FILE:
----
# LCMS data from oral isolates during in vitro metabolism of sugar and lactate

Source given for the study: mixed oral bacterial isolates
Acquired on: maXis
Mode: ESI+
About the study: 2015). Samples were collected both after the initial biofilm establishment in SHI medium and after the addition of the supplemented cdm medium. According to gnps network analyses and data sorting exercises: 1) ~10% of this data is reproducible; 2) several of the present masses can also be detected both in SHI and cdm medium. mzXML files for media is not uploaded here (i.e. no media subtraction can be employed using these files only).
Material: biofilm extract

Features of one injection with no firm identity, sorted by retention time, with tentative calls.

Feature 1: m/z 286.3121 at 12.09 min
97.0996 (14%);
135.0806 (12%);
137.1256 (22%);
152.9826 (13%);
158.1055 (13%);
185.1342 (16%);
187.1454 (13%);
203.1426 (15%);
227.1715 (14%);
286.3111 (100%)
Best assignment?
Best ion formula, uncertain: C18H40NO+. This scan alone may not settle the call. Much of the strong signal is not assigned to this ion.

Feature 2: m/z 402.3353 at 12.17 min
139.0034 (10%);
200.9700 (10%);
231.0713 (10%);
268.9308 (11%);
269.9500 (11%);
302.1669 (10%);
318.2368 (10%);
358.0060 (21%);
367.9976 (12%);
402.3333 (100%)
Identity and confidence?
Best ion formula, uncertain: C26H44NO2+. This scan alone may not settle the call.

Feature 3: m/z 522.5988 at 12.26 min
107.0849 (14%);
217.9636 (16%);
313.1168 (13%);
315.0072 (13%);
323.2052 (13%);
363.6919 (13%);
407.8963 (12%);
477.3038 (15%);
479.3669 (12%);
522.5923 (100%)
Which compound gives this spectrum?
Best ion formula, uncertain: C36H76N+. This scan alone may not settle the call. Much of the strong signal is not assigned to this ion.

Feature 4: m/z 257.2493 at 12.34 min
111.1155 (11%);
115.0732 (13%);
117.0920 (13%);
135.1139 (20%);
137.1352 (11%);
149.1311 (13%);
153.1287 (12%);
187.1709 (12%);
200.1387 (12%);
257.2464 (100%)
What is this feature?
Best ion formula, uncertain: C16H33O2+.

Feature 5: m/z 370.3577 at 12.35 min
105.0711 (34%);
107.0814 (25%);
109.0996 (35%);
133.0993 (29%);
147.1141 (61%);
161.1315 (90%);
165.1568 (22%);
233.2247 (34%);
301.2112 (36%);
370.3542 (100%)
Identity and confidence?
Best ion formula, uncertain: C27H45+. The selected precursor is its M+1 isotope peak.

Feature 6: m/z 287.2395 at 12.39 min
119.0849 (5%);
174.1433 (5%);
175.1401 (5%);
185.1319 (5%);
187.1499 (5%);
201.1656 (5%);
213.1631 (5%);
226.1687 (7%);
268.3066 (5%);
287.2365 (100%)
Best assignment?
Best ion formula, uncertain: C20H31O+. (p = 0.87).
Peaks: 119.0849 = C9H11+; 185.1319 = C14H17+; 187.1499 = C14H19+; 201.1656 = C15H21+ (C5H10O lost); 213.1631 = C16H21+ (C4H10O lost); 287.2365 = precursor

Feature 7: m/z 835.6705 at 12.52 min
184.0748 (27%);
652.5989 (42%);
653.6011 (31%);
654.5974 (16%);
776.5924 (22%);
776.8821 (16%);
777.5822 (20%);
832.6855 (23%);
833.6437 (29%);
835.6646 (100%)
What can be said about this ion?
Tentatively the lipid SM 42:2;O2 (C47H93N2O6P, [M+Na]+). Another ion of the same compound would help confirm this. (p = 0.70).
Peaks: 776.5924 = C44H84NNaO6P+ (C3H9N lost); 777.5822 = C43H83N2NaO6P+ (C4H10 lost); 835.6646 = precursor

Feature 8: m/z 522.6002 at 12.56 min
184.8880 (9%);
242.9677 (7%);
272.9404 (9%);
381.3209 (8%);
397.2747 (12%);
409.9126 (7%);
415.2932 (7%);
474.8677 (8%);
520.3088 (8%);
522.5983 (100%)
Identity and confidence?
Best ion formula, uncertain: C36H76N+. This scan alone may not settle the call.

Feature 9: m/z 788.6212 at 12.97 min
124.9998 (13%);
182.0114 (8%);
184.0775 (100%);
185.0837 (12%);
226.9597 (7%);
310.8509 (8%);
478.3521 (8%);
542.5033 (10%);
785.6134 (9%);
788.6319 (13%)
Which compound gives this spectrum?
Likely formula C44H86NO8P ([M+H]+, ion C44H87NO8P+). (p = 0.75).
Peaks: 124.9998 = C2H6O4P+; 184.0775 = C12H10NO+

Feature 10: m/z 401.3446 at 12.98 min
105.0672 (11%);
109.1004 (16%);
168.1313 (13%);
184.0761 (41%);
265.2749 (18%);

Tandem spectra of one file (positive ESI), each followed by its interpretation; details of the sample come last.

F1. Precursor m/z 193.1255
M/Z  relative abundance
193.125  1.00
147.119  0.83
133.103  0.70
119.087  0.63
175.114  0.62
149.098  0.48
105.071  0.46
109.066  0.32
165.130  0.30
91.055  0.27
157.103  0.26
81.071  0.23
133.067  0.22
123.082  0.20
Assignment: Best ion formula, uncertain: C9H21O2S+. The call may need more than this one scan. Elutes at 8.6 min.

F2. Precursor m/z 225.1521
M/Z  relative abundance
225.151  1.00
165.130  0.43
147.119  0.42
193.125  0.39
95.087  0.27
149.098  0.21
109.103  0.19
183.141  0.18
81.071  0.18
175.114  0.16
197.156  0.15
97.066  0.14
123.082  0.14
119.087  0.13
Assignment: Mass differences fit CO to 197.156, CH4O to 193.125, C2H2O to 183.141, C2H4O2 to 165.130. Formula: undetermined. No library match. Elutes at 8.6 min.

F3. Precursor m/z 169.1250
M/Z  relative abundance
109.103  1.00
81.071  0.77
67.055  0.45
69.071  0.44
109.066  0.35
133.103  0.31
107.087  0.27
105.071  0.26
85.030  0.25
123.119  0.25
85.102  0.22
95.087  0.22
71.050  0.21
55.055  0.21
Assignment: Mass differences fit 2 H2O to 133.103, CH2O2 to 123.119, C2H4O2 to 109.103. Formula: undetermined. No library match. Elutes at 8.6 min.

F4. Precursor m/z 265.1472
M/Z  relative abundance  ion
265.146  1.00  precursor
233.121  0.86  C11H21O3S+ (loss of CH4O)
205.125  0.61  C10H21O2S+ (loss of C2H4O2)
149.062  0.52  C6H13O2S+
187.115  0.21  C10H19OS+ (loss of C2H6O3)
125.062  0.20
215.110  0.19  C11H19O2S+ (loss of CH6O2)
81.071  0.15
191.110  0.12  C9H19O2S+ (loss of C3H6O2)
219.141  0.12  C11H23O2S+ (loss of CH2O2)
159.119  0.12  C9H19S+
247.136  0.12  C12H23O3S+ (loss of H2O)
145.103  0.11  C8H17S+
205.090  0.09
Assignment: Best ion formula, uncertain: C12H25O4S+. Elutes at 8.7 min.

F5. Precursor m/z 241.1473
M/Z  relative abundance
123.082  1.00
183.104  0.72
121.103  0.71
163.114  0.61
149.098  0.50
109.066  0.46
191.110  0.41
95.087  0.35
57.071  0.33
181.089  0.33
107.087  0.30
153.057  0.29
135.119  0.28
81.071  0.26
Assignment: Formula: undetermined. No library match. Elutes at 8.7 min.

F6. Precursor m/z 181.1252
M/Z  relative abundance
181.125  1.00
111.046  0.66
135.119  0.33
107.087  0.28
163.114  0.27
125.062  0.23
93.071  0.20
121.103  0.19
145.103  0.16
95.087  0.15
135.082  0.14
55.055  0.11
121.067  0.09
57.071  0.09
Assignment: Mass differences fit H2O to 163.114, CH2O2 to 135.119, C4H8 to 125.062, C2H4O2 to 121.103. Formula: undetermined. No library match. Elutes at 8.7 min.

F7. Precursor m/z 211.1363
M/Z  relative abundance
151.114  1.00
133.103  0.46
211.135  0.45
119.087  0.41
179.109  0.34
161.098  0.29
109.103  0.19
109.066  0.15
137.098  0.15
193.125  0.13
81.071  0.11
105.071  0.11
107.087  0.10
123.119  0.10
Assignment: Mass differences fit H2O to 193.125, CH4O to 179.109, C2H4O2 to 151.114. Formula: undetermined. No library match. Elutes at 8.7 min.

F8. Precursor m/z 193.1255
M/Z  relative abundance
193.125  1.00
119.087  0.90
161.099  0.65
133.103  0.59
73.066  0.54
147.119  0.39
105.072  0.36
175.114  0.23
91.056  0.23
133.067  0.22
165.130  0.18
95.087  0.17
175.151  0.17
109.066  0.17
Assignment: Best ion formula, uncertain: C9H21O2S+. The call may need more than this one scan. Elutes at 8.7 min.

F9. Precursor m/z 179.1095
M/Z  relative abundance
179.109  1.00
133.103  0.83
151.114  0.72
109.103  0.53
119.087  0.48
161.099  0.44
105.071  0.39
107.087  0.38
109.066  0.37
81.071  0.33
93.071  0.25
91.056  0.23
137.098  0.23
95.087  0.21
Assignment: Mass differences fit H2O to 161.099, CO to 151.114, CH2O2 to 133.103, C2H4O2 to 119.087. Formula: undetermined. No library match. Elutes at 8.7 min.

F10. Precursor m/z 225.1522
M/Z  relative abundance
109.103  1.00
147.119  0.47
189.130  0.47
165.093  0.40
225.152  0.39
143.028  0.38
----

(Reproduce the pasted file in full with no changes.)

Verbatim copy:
# LCMS data from oral isolates during in vitro metabolism of sugar and lactate

Source given for the study: mixed oral bacterial isolates
Acquired on: maXis
Mode: ESI+
About the study: 2015). Samples were collected both after the initial biofilm establishment in SHI medium and after the addition of the supplemented cdm medium. According to gnps network analyses and data sorting exercises: 1) ~10% of this data is reproducible; 2) several of the present masses can also be detected both in SHI and cdm medium. mzXML files for media is not uploaded here (i.e. no media subtraction can be employed using these files only).
Material: biofilm extract

Features of one injection with no firm identity, sorted by retention time, with tentative calls.

Feature 1: m/z 286.3121 at 12.09 min
97.0996 (14%);
135.0806 (12%);
137.1256 (22%);
152.9826 (13%);
158.1055 (13%);
185.1342 (16%);
187.1454 (13%);
203.1426 (15%);
227.1715 (14%);
286.3111 (100%)
Best assignment?
Best ion formula, uncertain: C18H40NO+. This scan alone may not settle the call. Much of the strong signal is not assigned to this ion.

Feature 2: m/z 402.3353 at 12.17 min
139.0034 (10%);
200.9700 (10%);
231.0713 (10%);
268.9308 (11%);
269.9500 (11%);
302.1669 (10%);
318.2368 (10%);
358.0060 (21%);
367.9976 (12%);
402.3333 (100%)
Identity and confidence?
Best ion formula, uncertain: C26H44NO2+. This scan alone may not settle the call.

Feature 3: m/z 522.5988 at 12.26 min
107.0849 (14%);
217.9636 (16%);
313.1168 (13%);
315.0072 (13%);
323.2052 (13%);
363.6919 (13%);
407.8963 (12%);
477.3038 (15%);
479.3669 (12%);
522.5923 (100%)
Which compound gives this spectrum?
Best ion formula, uncertain: C36H76N+. This scan alone may not settle the call. Much of the strong signal is not assigned to this ion.

Feature 4: m/z 257.2493 at 12.34 min
111.1155 (11%);
115.0732 (13%);
117.0920 (13%);
135.1139 (20%);
137.1352 (11%);
149.1311 (13%);
153.1287 (12%);
187.1709 (12%);
200.1387 (12%);
257.2464 (100%)
What is this feature?
Best ion formula, uncertain: C16H33O2+.

Feature 5: m/z 370.3577 at 12.35 min
105.0711 (34%);
107.0814 (25%);
109.0996 (35%);
133.0993 (29%);
147.1141 (61%);
161.1315 (90%);
165.1568 (22%);
233.2247 (34%);
301.2112 (36%);
370.3542 (100%)
Identity and confidence?
Best ion formula, uncertain: C27H45+. The selected precursor is its M+1 isotope peak.

Feature 6: m/z 287.2395 at 12.39 min
119.0849 (5%);
174.1433 (5%);
175.1401 (5%);
185.1319 (5%);
187.1499 (5%);
201.1656 (5%);
213.1631 (5%);
226.1687 (7%);
268.3066 (5%);
287.2365 (100%)
Best assignment?
Best ion formula, uncertain: C20H31O+. (p = 0.87).
Peaks: 119.0849 = C9H11+; 185.1319 = C14H17+; 187.1499 = C14H19+; 201.1656 = C15H21+ (C5H10O lost); 213.1631 = C16H21+ (C4H10O lost); 287.2365 = precursor

Feature 7: m/z 835.6705 at 12.52 min
184.0748 (27%);
652.5989 (42%);
653.6011 (31%);
654.5974 (16%);
776.5924 (22%);
776.8821 (16%);
777.5822 (20%);
832.6855 (23%);
833.6437 (29%);
835.6646 (100%)
What can be said about this ion?
Tentatively the lipid SM 42:2;O2 (C47H93N2O6P, [M+Na]+). Another ion of the same compound would help confirm this. (p = 0.70).
Peaks: 776.5924 = C44H84NNaO6P+ (C3H9N lost); 777.5822 = C43H83N2NaO6P+ (C4H10 lost); 835.6646 = precursor

Feature 8: m/z 522.6002 at 12.56 min
184.8880 (9%);
242.9677 (7%);
272.9404 (9%);
381.3209 (8%);
397.2747 (12%);
409.9126 (7%);
415.2932 (7%);
474.8677 (8%);
520.3088 (8%);
522.5983 (100%)
Identity and confidence?
Best ion formula, uncertain: C36H76N+. This scan alone may not settle the call.

Feature 9: m/z 788.6212 at 12.97 min
124.9998 (13%);
182.0114 (8%);
184.0775 (100%);
185.0837 (12%);
226.9597 (7%);
310.8509 (8%);
478.3521 (8%);
542.5033 (10%);
785.6134 (9%);
788.6319 (13%)
Which compound gives this spectrum?
Likely formula C44H86NO8P ([M+H]+, ion C44H87NO8P+). (p = 0.75).
Peaks: 124.9998 = C2H6O4P+; 184.0775 = C12H10NO+

Feature 10: m/z 401.3446 at 12.98 min
105.0672 (11%);
109.1004 (16%);
168.1313 (13%);
184.0761 (41%);
265.2749 (18%);

Tandem spectra of one file (positive ESI), each followed by its interpretation; details of the sample come last.

F1. Precursor m/z 193.1255
M/Z  relative abundance
193.125  1.00
147.119  0.83
133.103  0.70
119.087  0.63
175.114  0.62
149.098  0.48
105.071  0.46
109.066  0.32
165.130  0.30
91.055  0.27
157.103  0.26
81.071  0.23
133.067  0.22
123.082  0.20
Assignment: Best ion formula, uncertain: C9H21O2S+. The call may need more than this one scan. Elutes at 8.6 min.

F2. Precursor m/z 225.1521
M/Z  relative abundance
225.151  1.00
165.130  0.43
147.119  0.42
193.125  0.39
95.087  0.27
149.098  0.21
109.103  0.19
183.141  0.18
81.071  0.18
175.114  0.16
197.156  0.15
97.066  0.14
123.082  0.14
119.087  0.13
Assignment: Mass differences fit CO to 197.156, CH4O to 193.125, C2H2O to 183.141, C2H4O2 to 165.130. Formula: undetermined. No library match. Elutes at 8.6 min.

F3. Precursor m/z 169.1250
M/Z  relative abundance
109.103  1.00
81.071  0.77
67.055  0.45
69.071  0.44
109.066  0.35
133.103  0.31
107.087  0.27
105.071  0.26
85.030  0.25
123.119  0.25
85.102  0.22
95.087  0.22
71.050  0.21
55.055  0.21
Assignment: Mass differences fit 2 H2O to 133.103, CH2O2 to 123.119, C2H4O2 to 109.103. Formula: undetermined. No library match. Elutes at 8.6 min.

F4. Precursor m/z 265.1472
M/Z  relative abundance  ion
265.146  1.00  precursor
233.121  0.86  C11H21O3S+ (loss of CH4O)
205.125  0.61  C10H21O2S+ (loss of C2H4O2)
149.062  0.52  C6H13O2S+
187.115  0.21  C10H19OS+ (loss of C2H6O3)
125.062  0.20
215.110  0.19  C11H19O2S+ (loss of CH6O2)
81.071  0.15
191.110  0.12  C9H19O2S+ (loss of C3H6O2)
219.141  0.12  C11H23O2S+ (loss of CH2O2)
159.119  0.12  C9H19S+
247.136  0.12  C12H23O3S+ (loss of H2O)
145.103  0.11  C8H17S+
205.090  0.09
Assignment: Best ion formula, uncertain: C12H25O4S+. Elutes at 8.7 min.

F5. Precursor m/z 241.1473
M/Z  relative abundance
123.082  1.00
183.104  0.72
121.103  0.71
163.114  0.61
149.098  0.50
109.066  0.46
191.110  0.41
95.087  0.35
57.071  0.33
181.089  0.33
107.087  0.30
153.057  0.29
135.119  0.28
81.071  0.26
Assignment: Formula: undetermined. No library match. Elutes at 8.7 min.

F6. Precursor m/z 181.1252
M/Z  relative abundance
181.125  1.00
111.046  0.66
135.119  0.33
107.087  0.28
163.114  0.27
125.062  0.23
93.071  0.20
121.103  0.19
145.103  0.16
95.087  0.15
135.082  0.14
55.055  0.11
121.067  0.09
57.071  0.09
Assignment: Mass differences fit H2O to 163.114, CH2O2 to 135.119, C4H8 to 125.062, C2H4O2 to 121.103. Formula: undetermined. No library match. Elutes at 8.7 min.

F7. Precursor m/z 211.1363
M/Z  relative abundance
151.114  1.00
133.103  0.46
211.135  0.45
119.087  0.41
179.109  0.34
161.098  0.29
109.103  0.19
109.066  0.15
137.098  0.15
193.125  0.13
81.071  0.11
105.071  0.11
107.087  0.10
123.119  0.10
Assignment: Mass differences fit H2O to 193.125, CH4O to 179.109, C2H4O2 to 151.114. Formula: undetermined. No library match. Elutes at 8.7 min.

F8. Precursor m/z 193.1255
M/Z  relative abundance
193.125  1.00
119.087  0.90
161.099  0.65
133.103  0.59
73.066  0.54
147.119  0.39
105.072  0.36
175.114  0.23
91.056  0.23
133.067  0.22
165.130  0.18
95.087  0.17
175.151  0.17
109.066  0.17
Assignment: Best ion formula, uncertain: C9H21O2S+. The call may need more than this one scan. Elutes at 8.7 min.

F9. Precursor m/z 179.1095
M/Z  relative abundance
179.109  1.00
133.103  0.83
151.114  0.72
109.103  0.53
119.087  0.48
161.099  0.44
105.071  0.39
107.087  0.38
109.066  0.37
81.071  0.33
93.071  0.25
91.056  0.23
137.098  0.23
95.087  0.21
Assignment: Mass differences fit H2O to 161.099, CO to 151.114, CH2O2 to 133.103, C2H4O2 to 119.087. Formula: undetermined. No library match. Elutes at 8.7 min.

F10. Precursor m/z 225.1522
M/Z  relative abundance
109.103  1.00
147.119  0.47
189.130  0.47
165.093  0.40
225.152  0.39
143.028  0.38